• cardiac symptoms
  • lowered libido
  • heightened pain perception
  • decrease in bone density

For some patients multiple doses of opioids per day can lead to physical dependence in less than one week. It is important that elders have a recovery plan in place to transition off of these drugs as soon as possible.

This is where acupuncture can help.

Acupuncture Helps Prescription Opioid Abuse in Elders

 Pain creates neural pathways in the brain that stimulate the body to release its own naturally occurring opioids, including endorphins. When pain thresholds are exceeded, such as after surgery, the body cannot control the sense of discomfort. Prescription opioids are particularly useful in helping the body manage this type of severe pain.

Over time, as the trauma from surgery or a fall heals, communication between the pain site and the brain relaxes. In an ideal scenario, painkillers—natural and introduced—are no longer needed. When the body does not heal effectively, pain can linger, continuing to send alarm messages to the brain. Chronic pain creates a particularly insidious cycle of depletion in the body, requiring higher and higher doses of medication to provide relief.

The insertion of acupuncture needles naturally stimulates the release of endorphins, assisting the body in repairing itself. Acupuncture also combats inflammation, which reduces feelings of pain and stiffness. It increases blood flow, helping tissues flush out stagnant blood and encouraging the lymphatic system to repair compromised areas. And, most importantly, it interferes with the distressed messages ricocheting between the brain and distal pain sites, leading to a real change in pain perception.

All of this occurs over repeated acupuncture treatments. Patients suffering from chronic pain, and especially those on opioids, should expect to receive multiple acupuncture treatments to change underlying dysfunction. In some cases, acupuncture is incapable of resolving the pain entirely, especially if the trauma happened years—or decades—ago. Our goal is to help patients feel as comfortable as possible given their personal health history and constitution.

It is important to remember that acupuncture does not work like a pill. Once a patient has become accustomed to taking medication, especially an opiate, the expectation that acupuncture will bring substantial relief right away is misplaced. A course of treatment can last anywhere from two to six months, and sometimes longer, depending on the severity of the condition.

Chronic pain is a complicated problem. It requires clients, and practitioners, to be patient with the body as it repairs itself. Additionally, if a patient is addicted to opioid medications, the process of reducing prescription dependence is particularly challenging. It requires a team approach, which can include medical care, physical therapy, massage, and acupuncture. Get help when it’s needed, and don’t give up too quickly.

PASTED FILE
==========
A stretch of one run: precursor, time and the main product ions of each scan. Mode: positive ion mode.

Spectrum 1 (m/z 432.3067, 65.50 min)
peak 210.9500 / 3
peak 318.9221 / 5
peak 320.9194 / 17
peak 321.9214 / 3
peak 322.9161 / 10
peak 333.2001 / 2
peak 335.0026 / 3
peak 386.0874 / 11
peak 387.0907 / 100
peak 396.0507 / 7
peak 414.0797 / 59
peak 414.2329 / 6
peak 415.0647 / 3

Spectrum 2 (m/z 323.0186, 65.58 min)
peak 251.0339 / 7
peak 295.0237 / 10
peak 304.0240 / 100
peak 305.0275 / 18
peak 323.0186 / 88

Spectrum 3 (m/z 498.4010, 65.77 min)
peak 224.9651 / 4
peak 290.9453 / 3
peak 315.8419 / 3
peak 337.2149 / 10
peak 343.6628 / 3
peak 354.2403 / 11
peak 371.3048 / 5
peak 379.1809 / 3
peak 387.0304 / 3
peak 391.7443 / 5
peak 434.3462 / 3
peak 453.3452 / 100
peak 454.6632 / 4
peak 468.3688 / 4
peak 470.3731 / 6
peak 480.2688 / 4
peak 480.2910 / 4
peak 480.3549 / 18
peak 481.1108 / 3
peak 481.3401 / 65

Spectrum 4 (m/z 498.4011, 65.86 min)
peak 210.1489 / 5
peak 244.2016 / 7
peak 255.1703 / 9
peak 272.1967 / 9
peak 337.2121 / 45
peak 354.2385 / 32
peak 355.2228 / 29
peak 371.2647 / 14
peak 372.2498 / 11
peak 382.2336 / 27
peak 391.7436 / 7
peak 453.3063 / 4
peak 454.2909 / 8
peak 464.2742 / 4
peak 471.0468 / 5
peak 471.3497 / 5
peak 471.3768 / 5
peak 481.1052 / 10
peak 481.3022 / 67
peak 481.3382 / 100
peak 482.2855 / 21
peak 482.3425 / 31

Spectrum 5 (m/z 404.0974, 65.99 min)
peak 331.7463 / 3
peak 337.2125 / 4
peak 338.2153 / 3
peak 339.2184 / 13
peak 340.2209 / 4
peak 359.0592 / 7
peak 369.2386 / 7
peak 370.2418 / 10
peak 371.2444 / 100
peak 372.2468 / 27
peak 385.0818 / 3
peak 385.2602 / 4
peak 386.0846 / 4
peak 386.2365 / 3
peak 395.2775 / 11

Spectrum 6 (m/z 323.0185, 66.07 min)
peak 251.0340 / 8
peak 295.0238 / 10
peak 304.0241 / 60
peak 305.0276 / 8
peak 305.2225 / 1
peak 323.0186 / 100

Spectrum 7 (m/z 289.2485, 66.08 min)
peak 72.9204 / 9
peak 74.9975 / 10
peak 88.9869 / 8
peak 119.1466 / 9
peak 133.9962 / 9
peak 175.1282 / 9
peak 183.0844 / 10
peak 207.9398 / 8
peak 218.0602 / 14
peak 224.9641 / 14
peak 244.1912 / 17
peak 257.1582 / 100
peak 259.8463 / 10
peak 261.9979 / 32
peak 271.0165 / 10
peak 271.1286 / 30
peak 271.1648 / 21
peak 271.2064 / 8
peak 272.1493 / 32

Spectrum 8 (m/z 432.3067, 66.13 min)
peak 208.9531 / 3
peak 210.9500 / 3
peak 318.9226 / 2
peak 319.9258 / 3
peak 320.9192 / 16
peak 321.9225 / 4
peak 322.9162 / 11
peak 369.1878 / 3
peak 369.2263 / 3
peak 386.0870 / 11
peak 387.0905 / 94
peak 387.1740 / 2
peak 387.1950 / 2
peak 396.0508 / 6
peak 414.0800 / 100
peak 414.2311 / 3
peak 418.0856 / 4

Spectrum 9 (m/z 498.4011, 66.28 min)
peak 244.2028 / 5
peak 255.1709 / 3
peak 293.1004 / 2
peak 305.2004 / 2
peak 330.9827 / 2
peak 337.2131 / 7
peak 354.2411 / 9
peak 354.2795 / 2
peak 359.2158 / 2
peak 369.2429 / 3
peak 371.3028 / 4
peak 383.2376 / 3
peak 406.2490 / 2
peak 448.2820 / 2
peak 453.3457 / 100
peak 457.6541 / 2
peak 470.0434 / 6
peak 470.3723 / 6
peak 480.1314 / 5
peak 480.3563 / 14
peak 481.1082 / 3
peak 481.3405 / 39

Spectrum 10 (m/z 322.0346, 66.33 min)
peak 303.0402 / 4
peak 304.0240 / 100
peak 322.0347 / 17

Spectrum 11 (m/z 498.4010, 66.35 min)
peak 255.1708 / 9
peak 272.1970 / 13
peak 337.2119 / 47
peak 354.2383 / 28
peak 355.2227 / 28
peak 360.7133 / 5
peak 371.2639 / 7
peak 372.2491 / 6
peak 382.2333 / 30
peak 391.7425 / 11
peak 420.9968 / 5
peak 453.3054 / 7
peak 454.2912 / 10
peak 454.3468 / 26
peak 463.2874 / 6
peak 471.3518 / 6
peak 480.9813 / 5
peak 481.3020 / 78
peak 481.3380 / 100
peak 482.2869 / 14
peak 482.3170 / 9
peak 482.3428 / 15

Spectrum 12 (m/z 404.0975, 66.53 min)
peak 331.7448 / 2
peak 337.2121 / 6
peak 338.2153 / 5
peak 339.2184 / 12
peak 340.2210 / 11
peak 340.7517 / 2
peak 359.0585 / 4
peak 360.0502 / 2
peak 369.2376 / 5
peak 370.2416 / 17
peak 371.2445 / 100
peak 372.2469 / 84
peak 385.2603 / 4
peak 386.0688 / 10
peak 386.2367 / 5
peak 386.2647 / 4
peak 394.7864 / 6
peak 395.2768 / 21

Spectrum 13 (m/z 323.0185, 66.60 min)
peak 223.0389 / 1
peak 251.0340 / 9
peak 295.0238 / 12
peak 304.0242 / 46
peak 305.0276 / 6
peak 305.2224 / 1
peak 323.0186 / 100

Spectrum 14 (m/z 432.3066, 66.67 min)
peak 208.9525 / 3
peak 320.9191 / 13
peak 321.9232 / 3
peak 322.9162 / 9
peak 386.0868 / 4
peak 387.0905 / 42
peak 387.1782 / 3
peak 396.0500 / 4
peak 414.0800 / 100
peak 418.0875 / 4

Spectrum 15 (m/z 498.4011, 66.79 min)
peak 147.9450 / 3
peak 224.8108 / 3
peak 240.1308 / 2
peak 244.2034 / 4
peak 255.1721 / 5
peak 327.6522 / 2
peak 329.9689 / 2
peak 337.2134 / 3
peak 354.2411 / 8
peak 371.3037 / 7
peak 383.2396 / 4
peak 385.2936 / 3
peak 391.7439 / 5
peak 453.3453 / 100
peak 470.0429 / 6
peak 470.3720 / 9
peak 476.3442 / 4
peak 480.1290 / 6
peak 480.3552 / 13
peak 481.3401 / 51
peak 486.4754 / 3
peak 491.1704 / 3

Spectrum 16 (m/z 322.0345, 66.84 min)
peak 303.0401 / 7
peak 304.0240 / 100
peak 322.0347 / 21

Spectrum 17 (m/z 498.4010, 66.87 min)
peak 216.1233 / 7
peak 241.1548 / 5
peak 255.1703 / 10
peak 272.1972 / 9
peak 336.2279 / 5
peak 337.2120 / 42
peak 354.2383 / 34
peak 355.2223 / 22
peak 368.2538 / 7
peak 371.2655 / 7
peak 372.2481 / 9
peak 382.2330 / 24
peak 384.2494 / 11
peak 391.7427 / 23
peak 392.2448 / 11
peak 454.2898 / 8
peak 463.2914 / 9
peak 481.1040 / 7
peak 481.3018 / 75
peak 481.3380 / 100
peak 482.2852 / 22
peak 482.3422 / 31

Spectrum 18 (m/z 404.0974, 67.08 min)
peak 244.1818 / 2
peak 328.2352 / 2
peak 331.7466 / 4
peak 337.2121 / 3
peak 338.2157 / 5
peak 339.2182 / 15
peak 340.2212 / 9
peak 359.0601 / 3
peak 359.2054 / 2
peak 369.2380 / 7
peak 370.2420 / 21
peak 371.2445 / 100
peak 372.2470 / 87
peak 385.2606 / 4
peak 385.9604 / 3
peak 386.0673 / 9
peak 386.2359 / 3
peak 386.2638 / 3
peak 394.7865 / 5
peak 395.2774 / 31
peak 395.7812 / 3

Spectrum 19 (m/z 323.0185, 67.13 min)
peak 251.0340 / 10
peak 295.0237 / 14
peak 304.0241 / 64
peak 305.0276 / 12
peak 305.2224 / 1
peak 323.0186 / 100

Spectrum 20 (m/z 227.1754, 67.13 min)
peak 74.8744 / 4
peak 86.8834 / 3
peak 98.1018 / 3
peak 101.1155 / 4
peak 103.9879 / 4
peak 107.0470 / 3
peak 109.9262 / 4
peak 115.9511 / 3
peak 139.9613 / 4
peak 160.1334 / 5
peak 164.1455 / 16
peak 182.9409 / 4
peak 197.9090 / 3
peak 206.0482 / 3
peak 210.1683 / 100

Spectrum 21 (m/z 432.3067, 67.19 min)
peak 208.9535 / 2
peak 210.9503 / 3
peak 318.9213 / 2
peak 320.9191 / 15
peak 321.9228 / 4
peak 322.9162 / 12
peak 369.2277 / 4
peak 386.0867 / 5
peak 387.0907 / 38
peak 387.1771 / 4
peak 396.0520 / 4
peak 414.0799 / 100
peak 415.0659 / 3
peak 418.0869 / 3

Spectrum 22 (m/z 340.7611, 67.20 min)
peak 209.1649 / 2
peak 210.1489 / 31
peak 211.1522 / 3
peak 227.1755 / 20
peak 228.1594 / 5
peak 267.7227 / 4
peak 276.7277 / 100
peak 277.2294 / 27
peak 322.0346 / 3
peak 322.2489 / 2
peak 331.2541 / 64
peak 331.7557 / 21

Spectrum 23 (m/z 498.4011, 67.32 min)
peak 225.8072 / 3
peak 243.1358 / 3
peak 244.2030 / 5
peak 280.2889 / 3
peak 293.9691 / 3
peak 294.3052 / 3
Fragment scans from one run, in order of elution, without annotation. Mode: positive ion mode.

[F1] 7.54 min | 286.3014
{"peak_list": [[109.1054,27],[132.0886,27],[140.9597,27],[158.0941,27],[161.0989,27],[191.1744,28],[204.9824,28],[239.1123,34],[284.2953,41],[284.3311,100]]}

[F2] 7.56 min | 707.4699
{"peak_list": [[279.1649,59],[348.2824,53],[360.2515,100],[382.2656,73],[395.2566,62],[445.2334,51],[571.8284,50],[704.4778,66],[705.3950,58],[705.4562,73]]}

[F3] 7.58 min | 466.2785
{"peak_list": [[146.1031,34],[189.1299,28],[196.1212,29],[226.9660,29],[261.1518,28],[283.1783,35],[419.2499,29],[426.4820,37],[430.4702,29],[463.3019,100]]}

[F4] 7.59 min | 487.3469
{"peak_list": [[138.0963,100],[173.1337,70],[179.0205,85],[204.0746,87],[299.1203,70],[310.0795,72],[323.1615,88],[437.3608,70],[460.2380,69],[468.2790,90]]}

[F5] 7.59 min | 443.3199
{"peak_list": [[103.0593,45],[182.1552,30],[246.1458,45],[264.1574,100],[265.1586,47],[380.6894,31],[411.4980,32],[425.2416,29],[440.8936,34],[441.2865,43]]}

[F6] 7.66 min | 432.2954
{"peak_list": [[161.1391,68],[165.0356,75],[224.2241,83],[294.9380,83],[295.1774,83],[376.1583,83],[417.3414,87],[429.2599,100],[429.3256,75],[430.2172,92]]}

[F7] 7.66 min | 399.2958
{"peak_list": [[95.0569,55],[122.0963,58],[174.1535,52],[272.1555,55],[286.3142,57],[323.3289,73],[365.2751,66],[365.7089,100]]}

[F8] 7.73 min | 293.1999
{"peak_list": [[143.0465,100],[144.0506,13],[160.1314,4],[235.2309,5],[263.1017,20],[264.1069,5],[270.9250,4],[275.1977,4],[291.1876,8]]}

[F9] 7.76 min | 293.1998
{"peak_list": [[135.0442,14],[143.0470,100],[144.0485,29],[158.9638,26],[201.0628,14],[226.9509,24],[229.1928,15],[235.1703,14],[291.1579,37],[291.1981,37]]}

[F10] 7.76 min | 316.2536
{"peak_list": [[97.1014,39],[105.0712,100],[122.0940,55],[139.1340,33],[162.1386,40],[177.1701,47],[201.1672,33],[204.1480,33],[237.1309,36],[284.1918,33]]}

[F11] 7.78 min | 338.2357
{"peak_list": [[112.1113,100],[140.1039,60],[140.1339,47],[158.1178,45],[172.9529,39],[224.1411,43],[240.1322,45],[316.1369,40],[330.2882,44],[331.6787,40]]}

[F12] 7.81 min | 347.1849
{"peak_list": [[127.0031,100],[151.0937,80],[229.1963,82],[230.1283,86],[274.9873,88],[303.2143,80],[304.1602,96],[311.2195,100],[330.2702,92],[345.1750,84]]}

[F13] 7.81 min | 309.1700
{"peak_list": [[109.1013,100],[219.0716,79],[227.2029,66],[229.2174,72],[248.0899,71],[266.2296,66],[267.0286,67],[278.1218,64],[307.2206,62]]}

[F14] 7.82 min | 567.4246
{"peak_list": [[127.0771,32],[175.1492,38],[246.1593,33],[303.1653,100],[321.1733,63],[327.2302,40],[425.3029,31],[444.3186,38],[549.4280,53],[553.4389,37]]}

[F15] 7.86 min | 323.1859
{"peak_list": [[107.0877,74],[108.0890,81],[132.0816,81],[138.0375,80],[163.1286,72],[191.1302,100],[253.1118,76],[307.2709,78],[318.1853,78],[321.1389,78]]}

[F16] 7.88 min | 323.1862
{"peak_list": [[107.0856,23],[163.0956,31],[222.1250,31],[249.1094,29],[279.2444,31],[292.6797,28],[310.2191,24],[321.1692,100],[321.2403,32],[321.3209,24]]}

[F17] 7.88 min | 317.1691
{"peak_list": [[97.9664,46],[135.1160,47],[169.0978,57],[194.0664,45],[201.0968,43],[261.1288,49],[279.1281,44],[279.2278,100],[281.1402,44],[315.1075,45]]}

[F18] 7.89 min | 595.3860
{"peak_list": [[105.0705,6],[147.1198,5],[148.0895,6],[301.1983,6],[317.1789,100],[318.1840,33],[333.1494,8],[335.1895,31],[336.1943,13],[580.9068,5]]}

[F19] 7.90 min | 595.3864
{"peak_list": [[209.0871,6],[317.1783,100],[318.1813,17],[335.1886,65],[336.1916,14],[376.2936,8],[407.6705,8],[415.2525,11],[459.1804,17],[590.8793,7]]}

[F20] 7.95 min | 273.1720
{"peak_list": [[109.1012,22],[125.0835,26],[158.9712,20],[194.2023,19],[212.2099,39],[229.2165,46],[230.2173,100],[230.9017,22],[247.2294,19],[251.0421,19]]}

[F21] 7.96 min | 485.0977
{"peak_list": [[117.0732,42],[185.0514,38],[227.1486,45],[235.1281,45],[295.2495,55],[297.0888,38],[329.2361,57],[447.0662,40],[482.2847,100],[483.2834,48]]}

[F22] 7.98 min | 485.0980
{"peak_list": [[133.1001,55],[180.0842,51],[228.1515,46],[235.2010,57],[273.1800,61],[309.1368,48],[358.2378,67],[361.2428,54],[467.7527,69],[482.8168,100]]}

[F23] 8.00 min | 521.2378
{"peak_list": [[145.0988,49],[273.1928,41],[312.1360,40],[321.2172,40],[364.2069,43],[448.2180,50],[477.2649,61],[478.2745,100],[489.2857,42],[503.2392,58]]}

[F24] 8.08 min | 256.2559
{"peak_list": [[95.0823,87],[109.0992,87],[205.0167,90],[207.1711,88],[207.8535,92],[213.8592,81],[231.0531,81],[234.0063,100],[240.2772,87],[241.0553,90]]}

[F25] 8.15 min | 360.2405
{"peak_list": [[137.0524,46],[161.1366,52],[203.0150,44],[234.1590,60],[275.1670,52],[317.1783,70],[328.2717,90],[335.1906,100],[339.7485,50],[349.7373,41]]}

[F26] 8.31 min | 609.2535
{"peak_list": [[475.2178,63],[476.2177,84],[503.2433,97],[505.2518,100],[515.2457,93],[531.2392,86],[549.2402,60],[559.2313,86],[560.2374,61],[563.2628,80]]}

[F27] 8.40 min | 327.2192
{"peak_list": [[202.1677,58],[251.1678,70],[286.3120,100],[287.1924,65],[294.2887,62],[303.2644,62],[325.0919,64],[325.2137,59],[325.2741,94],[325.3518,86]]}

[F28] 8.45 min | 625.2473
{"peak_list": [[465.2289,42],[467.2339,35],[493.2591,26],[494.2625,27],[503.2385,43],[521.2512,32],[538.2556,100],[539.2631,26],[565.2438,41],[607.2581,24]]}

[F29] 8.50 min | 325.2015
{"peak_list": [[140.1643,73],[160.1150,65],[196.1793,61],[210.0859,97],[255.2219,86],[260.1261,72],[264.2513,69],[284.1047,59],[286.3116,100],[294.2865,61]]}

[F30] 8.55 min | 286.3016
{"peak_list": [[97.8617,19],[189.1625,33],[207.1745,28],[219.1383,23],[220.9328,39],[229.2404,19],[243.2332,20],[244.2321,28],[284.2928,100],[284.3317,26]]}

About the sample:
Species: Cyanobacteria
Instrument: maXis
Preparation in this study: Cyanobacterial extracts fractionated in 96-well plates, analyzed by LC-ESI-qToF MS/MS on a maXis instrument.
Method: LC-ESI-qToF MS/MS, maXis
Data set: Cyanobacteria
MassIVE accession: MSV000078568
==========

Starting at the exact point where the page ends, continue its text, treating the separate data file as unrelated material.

Alta Mira recovery center in California says that drug dependence in elders can be overlooked or dismissed because of a perceived lack of urgency. This attitude is often motivated by our cultural beliefs about the limits of old age. At Boulder Acupuncture and Herbs, we are committed to offering seniors access to drug-free alternatives that do not erode quality of life, no matter your age.

If you or a loved one is caught in the cycle of chronic pain, call us today. If you’ve sustained a recent injury, get in to see our acupuncturist right away. Acupuncture will speed up the recovery process and lower your risk of developing drug reliance. And if opioid abuse is already a concern, talk with us about how we can work with you and your doctor to break the cycle of dependence.

For more information on chronic pain in elders, see our article Pain Management in Older Adults.

 

Works Referenced

Chau, Diane, et al. Opiates and Elderly: Use and Side Effects. Clinical Interventions in Aging. 2008. https://www.ncbi.nlm.nih.gov/pmc/articles/PMC2546472/.

Esposito, Jenny. Silent Epidemic: Seniors and Addiction. U.S. News and World Report online. December 2, 2015. http://health.usnews.com/health-news/patient-advice/articles/2015/12/02/silent-epidemic-seniors-and-addiction.

Gold, Jenny. Opioids Can Derail the Lives of Older People, Too. http://www.npr.org/sections/health-shots/2016/12/20/502470255/opioids-can-derail-the-lives-of-older-people-too.

Prescription Opioid Abuse In The Elderly An Urgent Concern. Narcanon website. http://www.narconon.org/blog/narconon/prescription-opioid-abuse-in-the-elderly-an-urgent-concern/.

Sphar, Brittany. Opioid Considerations in the Elderly. Presentation at University of Colorado Internal Medicine Department of Geriatrics Grand Rounds. March 17, 2016. http://www.ucdenver.edu/academics/colleges/medicalschool/departments/medicine/geriatrics/grandrounds/Documents/15-16/GeriatricGrandRounds-Sphar-031716.pdf.

The Opioid Epidemic: By the Numbers. U.S. Department of Health and Human Services. Updated June 2016. https://www.hhs.gov/sites/default/files/Factsheet-opioids-061516.pdf.

Why Opioid Addiction in Seniors Remains a Hidden Epidemic. Alta Mira website. Posted September 2016. https://www.altamirarecovery.com/blog/opioid-addiction-seniors-remains-hidden-epidemic/.